THEY float, levitate, these rooms within rooms. The gallery has been divided. White, lacy curtains not only create a sense of intimacy, of romance, of dreams, they make silent compartments out of the echoing gallery space. Suggest the enigma of clouds. The effect is enhanced by the dim, dreamy light the artist has thrown onto the walls. The gentle sway of the ohrni-like fabric. Images glow behind this fabric, pictures are thus filtered, veiled, yet somehow made brighter, more colourful. Immediately, Trinidadian artist Andil Gosine suggests categories, compartments, dreams, the folds of personality that contain, conceal, convey powerful truths.
This is rêvenir, Gosine’s first show in the Caribbean. The French title signals the reach of his practice, suggesting a waking dream. The title also means to return, to recover, to reappear. It rests upon three installations each with its own story.
In one, called 1200 matches, no flame, we get a fishbowl filled with matchboxes. Each matchbox has a picture of French guy from Tinder deemed, at least by algorithm, a suitable match. It’s fun, it’s playful, but it ultimately reminds us how love can be both profoundly powerful yet also arbitrary. How no checklist of internet profile boxes can really capture who we are and how we feel. Or can it?
The next installation is a series of images with a counter-commentary pulled from the Muppet Show song – I’ll get you what you want. It’s random, but endlessly fascinating. There’s another story Gosine tells about it: the images were from a time he was dating a closeted person. At the start of this relationship, he could not take a photograph of this man, so he took photographs of nearby things around instead to memorialise their moments together. This story adds a deep poignancy to what the photographs capture, as well as what they do not.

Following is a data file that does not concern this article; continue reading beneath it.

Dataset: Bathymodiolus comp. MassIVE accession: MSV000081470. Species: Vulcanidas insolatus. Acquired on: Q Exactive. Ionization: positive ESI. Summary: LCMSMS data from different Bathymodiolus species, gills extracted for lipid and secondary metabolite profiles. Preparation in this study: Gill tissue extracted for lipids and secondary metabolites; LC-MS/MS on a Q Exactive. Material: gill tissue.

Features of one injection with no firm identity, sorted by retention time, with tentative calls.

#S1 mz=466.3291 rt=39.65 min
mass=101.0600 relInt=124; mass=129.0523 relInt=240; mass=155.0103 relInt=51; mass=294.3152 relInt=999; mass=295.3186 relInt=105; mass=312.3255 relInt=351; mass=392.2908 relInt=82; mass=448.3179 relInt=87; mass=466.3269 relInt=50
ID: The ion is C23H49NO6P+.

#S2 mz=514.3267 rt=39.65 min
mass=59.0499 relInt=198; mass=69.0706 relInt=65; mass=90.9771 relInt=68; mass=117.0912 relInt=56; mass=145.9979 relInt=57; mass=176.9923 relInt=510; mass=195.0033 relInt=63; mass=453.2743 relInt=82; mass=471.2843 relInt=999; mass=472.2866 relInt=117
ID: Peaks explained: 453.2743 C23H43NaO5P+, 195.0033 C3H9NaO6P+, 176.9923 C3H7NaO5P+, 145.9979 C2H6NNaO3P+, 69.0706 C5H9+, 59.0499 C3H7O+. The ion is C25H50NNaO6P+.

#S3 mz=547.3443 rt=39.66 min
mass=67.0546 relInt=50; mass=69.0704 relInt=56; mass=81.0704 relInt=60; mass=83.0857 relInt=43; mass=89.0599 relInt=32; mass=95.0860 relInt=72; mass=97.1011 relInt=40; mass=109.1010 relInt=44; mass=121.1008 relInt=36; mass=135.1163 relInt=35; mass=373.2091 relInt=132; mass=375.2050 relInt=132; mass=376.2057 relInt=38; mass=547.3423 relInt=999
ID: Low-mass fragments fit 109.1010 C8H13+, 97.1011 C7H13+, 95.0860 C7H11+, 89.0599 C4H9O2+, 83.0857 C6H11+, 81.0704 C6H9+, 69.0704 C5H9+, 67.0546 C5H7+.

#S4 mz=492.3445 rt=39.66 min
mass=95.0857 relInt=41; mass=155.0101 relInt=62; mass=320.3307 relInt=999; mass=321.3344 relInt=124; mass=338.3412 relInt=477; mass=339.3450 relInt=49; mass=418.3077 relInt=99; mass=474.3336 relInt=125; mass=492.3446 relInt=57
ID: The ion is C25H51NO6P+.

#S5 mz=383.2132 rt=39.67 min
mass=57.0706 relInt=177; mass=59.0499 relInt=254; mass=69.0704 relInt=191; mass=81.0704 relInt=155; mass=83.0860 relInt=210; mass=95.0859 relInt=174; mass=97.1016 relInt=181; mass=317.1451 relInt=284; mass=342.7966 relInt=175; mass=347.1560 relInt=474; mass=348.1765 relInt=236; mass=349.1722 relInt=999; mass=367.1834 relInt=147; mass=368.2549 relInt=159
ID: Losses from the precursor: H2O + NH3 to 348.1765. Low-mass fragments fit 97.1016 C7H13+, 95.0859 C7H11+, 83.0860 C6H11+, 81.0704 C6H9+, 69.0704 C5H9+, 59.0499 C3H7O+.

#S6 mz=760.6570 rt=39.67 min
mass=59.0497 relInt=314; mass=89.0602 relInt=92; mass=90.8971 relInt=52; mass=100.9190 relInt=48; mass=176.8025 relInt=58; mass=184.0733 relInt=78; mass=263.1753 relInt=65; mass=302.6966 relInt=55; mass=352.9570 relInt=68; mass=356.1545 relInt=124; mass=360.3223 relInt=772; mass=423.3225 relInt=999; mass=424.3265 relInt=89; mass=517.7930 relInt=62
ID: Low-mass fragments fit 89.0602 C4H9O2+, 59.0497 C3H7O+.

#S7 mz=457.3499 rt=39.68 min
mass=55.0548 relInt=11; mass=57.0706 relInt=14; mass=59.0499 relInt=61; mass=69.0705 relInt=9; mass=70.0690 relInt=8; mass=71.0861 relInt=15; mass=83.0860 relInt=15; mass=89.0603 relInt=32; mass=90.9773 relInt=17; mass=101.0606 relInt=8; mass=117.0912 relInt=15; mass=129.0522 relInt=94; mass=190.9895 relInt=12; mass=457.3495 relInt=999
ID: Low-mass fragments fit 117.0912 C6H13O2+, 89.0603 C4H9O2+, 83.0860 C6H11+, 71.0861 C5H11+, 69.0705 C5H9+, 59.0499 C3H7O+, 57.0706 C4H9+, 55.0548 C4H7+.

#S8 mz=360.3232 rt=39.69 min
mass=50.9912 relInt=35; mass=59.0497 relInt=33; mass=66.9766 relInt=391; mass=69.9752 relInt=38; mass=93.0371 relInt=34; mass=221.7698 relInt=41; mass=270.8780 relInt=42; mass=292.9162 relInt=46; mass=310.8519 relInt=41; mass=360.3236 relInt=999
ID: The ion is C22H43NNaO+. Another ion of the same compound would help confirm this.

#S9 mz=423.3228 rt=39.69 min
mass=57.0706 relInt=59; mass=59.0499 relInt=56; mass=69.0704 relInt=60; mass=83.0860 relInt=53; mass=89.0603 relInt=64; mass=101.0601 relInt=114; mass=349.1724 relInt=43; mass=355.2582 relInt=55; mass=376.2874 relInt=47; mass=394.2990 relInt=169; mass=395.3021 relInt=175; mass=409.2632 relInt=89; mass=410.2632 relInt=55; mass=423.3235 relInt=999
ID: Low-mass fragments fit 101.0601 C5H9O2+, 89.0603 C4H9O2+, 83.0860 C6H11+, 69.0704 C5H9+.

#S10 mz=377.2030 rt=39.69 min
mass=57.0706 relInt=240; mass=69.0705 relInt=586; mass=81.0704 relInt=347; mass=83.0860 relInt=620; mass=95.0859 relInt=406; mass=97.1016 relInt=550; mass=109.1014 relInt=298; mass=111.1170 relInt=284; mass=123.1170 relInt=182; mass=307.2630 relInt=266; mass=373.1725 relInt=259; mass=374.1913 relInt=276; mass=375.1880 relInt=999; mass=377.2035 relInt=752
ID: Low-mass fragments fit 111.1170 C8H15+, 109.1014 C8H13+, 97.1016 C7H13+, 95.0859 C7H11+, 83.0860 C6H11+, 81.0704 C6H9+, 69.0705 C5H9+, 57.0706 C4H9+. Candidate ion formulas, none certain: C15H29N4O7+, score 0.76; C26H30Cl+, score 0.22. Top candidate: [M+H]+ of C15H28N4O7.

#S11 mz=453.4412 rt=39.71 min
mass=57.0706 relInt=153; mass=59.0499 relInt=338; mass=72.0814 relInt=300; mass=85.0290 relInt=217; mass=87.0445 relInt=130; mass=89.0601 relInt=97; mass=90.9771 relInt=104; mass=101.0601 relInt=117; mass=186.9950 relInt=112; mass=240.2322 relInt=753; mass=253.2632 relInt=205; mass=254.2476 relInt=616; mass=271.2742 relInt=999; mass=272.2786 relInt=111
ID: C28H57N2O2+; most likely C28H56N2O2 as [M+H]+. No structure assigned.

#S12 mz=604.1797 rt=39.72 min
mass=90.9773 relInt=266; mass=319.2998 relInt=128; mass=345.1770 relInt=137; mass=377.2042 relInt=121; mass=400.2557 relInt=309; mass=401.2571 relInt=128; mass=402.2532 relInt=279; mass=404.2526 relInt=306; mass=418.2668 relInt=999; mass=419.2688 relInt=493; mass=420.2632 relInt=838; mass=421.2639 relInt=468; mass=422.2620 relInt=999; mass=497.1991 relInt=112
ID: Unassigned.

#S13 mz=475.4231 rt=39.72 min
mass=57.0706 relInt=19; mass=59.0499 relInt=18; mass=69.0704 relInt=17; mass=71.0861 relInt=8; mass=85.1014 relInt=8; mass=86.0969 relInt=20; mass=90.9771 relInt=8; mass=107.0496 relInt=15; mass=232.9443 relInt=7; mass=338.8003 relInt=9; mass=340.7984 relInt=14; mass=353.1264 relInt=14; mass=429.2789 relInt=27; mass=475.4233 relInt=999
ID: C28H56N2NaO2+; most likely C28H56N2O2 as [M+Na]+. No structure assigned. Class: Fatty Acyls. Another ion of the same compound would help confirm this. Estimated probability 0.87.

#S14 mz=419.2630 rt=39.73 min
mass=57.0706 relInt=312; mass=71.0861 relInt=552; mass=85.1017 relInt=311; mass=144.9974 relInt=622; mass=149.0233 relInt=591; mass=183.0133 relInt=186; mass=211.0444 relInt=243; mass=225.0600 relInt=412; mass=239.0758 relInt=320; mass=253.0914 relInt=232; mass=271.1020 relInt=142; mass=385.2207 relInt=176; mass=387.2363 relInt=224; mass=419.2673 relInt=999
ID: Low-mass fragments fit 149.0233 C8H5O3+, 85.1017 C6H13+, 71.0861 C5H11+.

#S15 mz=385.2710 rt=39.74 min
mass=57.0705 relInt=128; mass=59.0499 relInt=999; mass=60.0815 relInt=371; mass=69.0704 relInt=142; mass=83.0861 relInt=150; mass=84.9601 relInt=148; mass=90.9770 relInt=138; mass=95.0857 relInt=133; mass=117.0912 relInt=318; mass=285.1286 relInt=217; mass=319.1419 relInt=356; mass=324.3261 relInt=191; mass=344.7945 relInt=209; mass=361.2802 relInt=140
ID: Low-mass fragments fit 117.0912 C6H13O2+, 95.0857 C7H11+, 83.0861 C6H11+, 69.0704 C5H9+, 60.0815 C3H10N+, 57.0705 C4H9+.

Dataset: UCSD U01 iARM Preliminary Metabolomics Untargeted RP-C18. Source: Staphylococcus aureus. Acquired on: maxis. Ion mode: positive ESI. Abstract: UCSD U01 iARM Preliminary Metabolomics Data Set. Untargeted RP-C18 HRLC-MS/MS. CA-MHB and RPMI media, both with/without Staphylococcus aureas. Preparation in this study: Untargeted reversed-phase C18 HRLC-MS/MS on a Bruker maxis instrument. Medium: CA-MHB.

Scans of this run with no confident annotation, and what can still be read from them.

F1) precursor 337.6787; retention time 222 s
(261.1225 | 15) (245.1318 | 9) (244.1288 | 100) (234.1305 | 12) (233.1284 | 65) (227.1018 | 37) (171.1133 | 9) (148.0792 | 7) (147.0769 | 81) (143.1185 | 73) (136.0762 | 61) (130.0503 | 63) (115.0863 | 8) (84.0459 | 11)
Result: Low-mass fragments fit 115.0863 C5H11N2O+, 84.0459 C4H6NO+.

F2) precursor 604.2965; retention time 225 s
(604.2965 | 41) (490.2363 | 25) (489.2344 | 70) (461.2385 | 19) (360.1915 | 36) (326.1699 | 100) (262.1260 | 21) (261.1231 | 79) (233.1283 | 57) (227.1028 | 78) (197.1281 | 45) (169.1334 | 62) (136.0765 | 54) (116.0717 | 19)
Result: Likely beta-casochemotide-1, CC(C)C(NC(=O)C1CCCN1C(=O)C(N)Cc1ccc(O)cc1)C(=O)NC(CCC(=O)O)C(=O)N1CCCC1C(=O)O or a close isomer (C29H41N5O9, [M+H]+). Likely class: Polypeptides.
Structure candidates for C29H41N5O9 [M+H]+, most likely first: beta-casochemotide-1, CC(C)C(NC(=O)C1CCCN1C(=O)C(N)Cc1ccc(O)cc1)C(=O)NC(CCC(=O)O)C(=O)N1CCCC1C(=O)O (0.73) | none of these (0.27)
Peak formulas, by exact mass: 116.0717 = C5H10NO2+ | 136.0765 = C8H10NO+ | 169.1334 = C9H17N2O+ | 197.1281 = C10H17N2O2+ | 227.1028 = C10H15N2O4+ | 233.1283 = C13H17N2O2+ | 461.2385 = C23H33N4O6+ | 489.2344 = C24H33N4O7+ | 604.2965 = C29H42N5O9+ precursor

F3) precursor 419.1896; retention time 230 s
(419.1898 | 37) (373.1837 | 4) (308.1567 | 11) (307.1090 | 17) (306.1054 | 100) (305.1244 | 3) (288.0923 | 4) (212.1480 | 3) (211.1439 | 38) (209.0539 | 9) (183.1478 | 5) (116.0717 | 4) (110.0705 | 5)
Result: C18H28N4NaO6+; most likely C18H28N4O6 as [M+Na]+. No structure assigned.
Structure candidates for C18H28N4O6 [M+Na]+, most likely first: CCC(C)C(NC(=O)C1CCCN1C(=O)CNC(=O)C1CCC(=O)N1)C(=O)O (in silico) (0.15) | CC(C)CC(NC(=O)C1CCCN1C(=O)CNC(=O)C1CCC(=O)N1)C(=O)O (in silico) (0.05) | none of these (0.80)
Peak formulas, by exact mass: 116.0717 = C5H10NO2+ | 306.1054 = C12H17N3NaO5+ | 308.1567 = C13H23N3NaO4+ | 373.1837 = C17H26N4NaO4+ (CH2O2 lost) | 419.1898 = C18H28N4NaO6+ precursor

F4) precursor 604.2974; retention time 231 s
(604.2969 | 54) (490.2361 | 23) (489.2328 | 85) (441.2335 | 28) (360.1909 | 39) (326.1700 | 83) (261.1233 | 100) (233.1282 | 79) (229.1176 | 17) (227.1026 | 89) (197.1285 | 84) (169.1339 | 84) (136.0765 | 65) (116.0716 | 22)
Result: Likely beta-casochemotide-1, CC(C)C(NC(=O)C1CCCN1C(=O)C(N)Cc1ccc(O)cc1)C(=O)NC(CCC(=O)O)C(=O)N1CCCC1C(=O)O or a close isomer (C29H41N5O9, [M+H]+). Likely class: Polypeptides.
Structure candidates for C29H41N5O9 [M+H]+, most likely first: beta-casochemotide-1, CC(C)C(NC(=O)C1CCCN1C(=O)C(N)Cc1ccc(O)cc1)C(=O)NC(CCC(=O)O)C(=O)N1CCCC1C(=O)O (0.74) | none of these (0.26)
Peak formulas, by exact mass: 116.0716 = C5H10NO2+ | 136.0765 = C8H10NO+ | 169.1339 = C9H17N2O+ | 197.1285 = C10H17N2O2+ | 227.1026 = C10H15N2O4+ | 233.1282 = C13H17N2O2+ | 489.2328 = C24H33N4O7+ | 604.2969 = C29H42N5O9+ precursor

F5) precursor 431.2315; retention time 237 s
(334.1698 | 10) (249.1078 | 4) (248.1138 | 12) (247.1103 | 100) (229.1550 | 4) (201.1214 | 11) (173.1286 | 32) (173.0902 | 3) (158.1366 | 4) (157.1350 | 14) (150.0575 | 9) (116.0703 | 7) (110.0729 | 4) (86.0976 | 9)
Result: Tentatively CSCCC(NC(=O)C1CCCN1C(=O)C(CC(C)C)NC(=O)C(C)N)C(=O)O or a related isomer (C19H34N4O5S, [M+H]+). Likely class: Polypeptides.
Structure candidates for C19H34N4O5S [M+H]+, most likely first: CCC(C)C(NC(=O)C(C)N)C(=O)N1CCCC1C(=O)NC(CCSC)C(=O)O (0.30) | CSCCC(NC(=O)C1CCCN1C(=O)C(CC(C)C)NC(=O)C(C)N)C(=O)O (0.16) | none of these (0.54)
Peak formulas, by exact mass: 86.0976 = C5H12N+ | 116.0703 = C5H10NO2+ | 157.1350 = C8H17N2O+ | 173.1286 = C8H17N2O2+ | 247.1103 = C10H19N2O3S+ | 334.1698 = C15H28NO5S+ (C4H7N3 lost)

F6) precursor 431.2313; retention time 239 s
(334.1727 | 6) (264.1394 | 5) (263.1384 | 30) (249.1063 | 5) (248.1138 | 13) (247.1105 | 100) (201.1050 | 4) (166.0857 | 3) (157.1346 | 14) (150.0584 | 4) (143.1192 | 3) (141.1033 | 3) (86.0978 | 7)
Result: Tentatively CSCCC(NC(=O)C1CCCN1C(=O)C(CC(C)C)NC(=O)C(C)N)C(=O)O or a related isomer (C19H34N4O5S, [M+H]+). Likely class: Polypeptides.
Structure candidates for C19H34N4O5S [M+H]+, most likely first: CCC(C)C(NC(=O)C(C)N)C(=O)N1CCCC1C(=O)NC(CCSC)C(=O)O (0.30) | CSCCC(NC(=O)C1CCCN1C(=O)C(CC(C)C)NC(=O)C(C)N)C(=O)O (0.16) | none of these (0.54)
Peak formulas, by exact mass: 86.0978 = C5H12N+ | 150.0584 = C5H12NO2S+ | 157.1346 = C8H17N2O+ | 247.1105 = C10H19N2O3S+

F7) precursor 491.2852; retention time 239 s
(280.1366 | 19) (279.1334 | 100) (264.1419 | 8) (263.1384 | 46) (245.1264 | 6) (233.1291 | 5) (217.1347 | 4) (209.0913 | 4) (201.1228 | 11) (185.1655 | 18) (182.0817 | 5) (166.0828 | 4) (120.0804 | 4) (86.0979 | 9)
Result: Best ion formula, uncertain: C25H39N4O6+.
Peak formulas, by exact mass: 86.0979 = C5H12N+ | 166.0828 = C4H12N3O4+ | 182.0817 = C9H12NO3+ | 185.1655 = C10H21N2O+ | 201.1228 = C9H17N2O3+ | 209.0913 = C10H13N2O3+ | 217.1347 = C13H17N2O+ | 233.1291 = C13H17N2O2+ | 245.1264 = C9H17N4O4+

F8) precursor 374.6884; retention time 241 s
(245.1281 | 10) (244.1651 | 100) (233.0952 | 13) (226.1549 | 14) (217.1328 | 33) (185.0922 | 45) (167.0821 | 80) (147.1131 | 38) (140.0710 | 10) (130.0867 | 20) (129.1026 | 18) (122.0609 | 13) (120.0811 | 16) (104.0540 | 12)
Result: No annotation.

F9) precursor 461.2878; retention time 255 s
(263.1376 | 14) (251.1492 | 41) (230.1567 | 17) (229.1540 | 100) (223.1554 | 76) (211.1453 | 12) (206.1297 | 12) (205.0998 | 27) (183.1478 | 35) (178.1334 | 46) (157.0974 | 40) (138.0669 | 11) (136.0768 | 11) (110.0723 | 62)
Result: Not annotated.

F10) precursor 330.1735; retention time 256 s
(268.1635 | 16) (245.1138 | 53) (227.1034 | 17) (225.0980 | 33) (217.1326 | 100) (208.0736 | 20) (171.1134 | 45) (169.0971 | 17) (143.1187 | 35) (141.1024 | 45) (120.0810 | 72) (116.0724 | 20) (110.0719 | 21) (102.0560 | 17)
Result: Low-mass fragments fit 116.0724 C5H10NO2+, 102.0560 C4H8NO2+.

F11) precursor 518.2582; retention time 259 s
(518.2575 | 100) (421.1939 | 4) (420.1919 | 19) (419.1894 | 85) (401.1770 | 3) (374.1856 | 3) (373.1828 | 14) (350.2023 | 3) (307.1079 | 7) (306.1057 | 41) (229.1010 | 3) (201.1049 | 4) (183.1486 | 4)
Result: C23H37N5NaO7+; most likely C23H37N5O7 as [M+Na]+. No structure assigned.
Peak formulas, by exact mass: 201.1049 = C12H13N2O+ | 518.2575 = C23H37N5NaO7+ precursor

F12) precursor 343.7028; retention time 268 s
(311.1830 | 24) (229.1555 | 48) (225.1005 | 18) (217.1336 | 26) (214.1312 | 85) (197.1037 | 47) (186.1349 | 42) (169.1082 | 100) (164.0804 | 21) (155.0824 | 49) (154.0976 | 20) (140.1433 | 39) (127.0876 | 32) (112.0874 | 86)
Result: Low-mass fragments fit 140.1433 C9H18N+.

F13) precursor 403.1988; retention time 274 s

But the third installation, called Stories, yields what is elsewhere hidden. It’s a video diptych showing Gosine kissing another man with an accompanying discussion about love. Both act for the camera at times, breaking the fourth wall by staring straight at the lens. The wall that is really broken, however, is the one that keeps LGBTQ persons invisible in this region. This piece marks a glorious departure for an artist who, in a recent essay for Newsday, wrote of his past difficulties in getting his family to accept his gay identity. It’s a story many of us know well, even as change is upon us.
I encountered Gosine for the first time in Belfast in 2016, where he was part of the groundbreaking Caribbean Queer Visualities show. His work is often deeply personal, even when it has an esoteric feel. It frequently engages ideas of exile and alienation, especially in the colonial context. This time, this encounter Artist's Talk: A Tender Exchange at Medulla Gallery, Woodbrook (where I’ll be engaging in an artist talk with him this week) feels very different. It’s powerfully immersive and deeply moving, sombre yet also unabashedly joyful. The veil has been lifted, the curtains parted. On until February 21.
About Andil Gosine
Andil Gosine grew up in George Village, Tableland, before moving with his family to Canada at the age of 14. He has subsequently lived in the United Kingdom, France and the United States, and is currently professor of artistic practices for social and environmental justice at York University, Toronto. A Commonwealth scholar, Gosine’s scholarship and artistic practice examine imbrications of ecology, desire and migration, and include numerous publications and multimedia projects. His previous exhibitions Deities, Parts I & II showed in New York in 2019, and Coolie Coolie Viens and All the Flowers in Canada in 2018. He is also curator of the forthcoming retrospective exhibition Wendy Nanan, which will open at the Art Museum of the Americas in Washington DC, in March. Gosine is currently completing work on his monograph, Nature's Wild: Love, Sex and Law in the Caribbean (Duke).
Installation view of one segment of Andil Gosine’s show, entitled rêvenir.